WHAT is the meaning of the verb ‘to walk’?
It’s something a Fartown man has challenged three of the country’s most senior judges to define after he suffered serious injuries after being knocked down.
Raminder Sandhu, of Ripon Avenue, Fartown, was knocked down and badly injured by a car in May, 2008.
His right leg was shattered, he spent 17 days in hospital and has since undergone numerous gruelling operations, London’s Civil Appeal Court heard yesterday.
But, when he applied for the mobility element of disability living allowance on the basis that he was unable to walk or virtually unable to walk – the Department of Work and Pensions (DWP) knocked him back.
They said that because he could go up to 200 yards on crutches before exhaustion set in, he could therefore walk.
Mr Sandhu has now taken the case to the Appeal Court.
Three of the country’s most senior judges will now debate the meaning of the apparently simple English verb ‘to walk’ in a unique test case.
The Appeal Court judges will have to decide whether a one-legged man – or someone on crutches – can walk, or whether being able to put one weight-bearing foot in front of the other is an essential ingredient of walking.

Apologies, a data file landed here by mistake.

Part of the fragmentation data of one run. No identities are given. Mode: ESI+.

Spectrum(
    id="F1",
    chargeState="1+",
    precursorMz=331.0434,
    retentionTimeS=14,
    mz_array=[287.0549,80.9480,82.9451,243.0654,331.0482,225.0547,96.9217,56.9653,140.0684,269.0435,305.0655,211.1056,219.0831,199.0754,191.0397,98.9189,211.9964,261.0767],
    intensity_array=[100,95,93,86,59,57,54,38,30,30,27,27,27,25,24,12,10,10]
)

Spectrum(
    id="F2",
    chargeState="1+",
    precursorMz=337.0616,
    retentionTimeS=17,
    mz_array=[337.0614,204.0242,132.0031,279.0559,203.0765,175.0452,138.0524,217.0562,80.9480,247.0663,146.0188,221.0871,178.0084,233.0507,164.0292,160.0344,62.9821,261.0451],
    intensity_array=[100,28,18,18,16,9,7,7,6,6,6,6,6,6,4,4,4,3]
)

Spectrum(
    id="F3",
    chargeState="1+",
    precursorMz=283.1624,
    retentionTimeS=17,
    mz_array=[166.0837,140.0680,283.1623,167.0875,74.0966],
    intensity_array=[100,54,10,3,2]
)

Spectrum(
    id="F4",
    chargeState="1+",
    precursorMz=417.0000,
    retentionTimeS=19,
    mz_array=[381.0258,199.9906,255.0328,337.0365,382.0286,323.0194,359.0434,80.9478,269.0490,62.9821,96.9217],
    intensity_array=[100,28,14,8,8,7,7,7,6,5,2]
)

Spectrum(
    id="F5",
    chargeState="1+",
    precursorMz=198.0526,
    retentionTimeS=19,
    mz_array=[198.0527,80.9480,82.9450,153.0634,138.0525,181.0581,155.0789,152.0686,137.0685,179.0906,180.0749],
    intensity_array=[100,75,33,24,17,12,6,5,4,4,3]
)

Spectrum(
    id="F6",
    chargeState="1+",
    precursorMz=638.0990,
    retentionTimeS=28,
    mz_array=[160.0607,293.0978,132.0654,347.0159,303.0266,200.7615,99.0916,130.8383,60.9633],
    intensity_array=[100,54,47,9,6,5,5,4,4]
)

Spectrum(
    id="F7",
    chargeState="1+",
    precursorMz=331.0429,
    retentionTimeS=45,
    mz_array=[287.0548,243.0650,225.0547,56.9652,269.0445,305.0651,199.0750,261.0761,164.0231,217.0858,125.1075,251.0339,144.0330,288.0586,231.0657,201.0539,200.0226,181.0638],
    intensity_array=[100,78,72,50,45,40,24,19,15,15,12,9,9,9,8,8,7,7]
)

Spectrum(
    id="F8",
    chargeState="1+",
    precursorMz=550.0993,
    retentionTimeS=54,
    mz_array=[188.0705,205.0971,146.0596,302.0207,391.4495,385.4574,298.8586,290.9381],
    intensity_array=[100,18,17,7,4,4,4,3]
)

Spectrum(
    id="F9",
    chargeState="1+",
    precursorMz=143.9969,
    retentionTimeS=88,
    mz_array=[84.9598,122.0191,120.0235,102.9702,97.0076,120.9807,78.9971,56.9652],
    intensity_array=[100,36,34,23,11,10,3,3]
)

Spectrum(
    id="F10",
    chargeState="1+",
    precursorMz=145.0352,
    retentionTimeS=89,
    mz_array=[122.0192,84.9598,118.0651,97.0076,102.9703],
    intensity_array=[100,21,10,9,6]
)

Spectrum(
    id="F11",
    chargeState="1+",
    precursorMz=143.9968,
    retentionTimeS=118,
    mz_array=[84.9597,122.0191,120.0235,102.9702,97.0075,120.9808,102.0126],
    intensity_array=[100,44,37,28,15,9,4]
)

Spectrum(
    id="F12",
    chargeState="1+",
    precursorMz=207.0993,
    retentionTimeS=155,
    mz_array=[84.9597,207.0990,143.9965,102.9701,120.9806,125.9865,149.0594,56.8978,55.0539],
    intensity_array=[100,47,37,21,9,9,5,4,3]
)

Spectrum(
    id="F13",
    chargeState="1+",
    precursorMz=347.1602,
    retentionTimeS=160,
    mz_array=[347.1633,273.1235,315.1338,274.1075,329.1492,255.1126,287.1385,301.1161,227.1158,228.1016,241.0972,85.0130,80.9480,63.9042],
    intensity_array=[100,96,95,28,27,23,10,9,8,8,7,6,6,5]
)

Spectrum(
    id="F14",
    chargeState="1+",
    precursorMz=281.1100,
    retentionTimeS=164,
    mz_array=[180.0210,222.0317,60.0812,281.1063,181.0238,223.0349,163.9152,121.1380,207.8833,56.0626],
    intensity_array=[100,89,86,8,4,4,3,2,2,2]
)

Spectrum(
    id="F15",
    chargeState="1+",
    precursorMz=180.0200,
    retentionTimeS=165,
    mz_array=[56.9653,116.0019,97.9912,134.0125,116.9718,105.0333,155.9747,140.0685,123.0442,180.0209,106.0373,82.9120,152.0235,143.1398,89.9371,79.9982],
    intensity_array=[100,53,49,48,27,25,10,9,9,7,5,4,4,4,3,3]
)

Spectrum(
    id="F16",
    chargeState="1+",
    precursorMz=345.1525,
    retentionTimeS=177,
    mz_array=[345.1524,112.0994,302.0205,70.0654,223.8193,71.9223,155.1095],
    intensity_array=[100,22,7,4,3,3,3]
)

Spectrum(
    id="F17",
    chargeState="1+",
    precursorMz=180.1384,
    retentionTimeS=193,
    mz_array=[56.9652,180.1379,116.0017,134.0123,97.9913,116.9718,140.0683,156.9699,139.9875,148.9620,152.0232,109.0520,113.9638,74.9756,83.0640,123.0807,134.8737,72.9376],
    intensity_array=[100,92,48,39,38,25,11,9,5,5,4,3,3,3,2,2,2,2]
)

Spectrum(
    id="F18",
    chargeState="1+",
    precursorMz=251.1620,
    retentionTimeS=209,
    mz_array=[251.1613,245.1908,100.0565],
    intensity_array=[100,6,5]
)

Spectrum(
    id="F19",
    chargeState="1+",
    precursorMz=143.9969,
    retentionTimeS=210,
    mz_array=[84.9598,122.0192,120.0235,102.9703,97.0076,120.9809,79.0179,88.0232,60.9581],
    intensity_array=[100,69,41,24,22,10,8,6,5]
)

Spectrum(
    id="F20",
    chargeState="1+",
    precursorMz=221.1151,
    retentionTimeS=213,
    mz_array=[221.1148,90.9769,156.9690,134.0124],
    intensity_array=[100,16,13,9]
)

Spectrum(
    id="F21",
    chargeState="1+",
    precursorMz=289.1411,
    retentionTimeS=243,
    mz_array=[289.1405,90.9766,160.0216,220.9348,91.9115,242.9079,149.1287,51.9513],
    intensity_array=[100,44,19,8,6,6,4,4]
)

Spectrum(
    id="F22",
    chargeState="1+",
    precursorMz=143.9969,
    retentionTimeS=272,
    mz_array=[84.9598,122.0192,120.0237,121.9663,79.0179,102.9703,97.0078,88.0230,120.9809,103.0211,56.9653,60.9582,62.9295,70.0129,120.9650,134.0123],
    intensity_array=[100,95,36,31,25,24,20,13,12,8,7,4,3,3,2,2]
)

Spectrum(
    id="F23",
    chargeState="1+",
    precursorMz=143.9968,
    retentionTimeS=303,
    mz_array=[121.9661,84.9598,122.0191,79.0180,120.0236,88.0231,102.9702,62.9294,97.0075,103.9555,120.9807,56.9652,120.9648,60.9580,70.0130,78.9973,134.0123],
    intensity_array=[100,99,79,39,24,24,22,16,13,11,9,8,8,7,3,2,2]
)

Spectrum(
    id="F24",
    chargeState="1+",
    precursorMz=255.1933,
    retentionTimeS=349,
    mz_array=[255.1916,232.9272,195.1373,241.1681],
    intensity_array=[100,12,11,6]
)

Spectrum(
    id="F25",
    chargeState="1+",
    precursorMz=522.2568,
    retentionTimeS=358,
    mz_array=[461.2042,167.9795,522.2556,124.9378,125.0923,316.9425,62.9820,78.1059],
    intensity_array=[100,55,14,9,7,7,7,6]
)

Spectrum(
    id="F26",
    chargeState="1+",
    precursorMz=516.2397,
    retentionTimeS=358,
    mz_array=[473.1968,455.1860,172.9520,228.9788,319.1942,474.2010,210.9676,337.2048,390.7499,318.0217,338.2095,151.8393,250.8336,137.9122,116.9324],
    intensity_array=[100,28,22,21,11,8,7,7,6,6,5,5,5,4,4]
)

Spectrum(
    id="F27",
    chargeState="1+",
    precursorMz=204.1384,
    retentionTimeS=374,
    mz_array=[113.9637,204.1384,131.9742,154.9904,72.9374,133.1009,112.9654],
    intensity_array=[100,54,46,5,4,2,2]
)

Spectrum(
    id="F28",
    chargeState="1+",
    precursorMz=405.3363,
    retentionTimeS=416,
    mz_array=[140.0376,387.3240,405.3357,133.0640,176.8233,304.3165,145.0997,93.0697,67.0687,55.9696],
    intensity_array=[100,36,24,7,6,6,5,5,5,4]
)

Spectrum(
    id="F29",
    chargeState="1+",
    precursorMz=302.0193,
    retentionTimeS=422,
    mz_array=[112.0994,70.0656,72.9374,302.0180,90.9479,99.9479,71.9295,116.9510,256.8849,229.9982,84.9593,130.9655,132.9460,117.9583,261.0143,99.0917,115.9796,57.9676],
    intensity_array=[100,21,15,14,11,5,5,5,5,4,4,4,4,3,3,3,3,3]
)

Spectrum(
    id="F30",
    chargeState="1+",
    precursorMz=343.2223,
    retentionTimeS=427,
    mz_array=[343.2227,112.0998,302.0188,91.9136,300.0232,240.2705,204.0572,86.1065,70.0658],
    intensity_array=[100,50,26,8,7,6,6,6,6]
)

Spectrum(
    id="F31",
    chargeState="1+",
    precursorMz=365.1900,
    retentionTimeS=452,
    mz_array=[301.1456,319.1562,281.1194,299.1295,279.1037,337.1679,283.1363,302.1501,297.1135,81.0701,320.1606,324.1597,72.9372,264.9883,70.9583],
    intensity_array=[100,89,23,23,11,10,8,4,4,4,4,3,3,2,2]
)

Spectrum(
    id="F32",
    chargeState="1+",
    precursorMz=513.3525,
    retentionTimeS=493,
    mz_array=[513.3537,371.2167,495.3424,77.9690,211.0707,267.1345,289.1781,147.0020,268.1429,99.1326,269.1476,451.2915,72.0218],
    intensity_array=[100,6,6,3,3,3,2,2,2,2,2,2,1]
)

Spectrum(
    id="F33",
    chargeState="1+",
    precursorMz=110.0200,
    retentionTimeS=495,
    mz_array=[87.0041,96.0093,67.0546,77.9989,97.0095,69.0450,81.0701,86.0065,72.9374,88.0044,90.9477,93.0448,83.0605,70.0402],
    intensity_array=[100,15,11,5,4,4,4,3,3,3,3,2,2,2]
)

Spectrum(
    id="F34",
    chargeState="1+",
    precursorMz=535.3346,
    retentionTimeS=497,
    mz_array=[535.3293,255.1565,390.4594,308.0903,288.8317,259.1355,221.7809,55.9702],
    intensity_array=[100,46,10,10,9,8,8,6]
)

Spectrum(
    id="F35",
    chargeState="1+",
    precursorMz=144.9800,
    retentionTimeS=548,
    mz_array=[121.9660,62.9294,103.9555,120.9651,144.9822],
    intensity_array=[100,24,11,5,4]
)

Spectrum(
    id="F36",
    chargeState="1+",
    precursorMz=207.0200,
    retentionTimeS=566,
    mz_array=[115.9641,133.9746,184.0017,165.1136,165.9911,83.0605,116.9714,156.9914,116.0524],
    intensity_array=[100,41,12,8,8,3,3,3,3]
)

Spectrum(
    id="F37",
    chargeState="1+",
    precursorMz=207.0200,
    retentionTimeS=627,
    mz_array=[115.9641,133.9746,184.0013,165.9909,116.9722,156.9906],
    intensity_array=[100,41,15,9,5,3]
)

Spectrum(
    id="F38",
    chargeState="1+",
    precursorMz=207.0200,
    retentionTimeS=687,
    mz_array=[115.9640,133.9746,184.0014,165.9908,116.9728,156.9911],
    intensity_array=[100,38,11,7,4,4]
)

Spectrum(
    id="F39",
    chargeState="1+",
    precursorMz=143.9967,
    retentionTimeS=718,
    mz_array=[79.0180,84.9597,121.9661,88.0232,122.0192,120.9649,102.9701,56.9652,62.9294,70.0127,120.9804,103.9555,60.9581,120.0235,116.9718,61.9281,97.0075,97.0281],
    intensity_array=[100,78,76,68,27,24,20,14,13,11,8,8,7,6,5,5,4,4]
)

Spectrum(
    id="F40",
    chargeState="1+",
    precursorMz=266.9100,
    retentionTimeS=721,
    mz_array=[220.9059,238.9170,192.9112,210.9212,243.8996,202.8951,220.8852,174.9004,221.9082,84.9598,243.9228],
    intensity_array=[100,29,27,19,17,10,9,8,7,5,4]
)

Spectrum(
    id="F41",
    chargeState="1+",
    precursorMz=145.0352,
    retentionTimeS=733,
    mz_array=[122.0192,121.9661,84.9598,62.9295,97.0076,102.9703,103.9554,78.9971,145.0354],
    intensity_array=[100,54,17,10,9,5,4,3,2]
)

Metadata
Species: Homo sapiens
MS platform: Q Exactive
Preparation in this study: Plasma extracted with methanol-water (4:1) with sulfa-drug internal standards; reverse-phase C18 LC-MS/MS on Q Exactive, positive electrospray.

The court’s ruling on the correct legal definition of walk could have major financial consequences for the DWP, along with many of the 6,500 pedestrians run down and injured on British roads every year.
Mr Sandhu has already challenged the DWP ruling before two tribunals without success.
But yesterday top judge Lord Justice Scott Baker said his case raised an “important point of principle” and opened the way for him to fight the DWP in the Court of Appeal.
Earlier, Mr Sandhu’s counsel, Desmond Rutledge, put forward his interpretation of walking, saying: “Both legs are required for walking and one leg must, at all times, be touching the ground.”
Arguing that his view is in line with the “ordinary meaning” of the word, he added: “If one of the legs is not being used in the act of walking, then that cannot be described as walking.”
Noting that Mr Sandhu could put no weight at all on his right leg after the accident – instead relying on his upper body strength to propel himself forward on crutches – Mr Rutledge said the DWP’s insistence that he could nevertheless walk is “outside the bounds of reasonableness”.
Granting permission for a full Appeal Court hearing, Lord Justice Scott Baker said it was arguable that the two tribunals were wrong in their legal definition of the word ‘walk’.
Also observing that the case raises “an important point of principle or practice that warrants the decision of this court”, the judge said that if Mr Rutledge’s definition is correct, a large number of other accident victims may become eligible for the mobility benefit.
Mr Sandhu’s case will now go forward for a full hearing before three Appeal Court judges on a date which has yet to be fixed.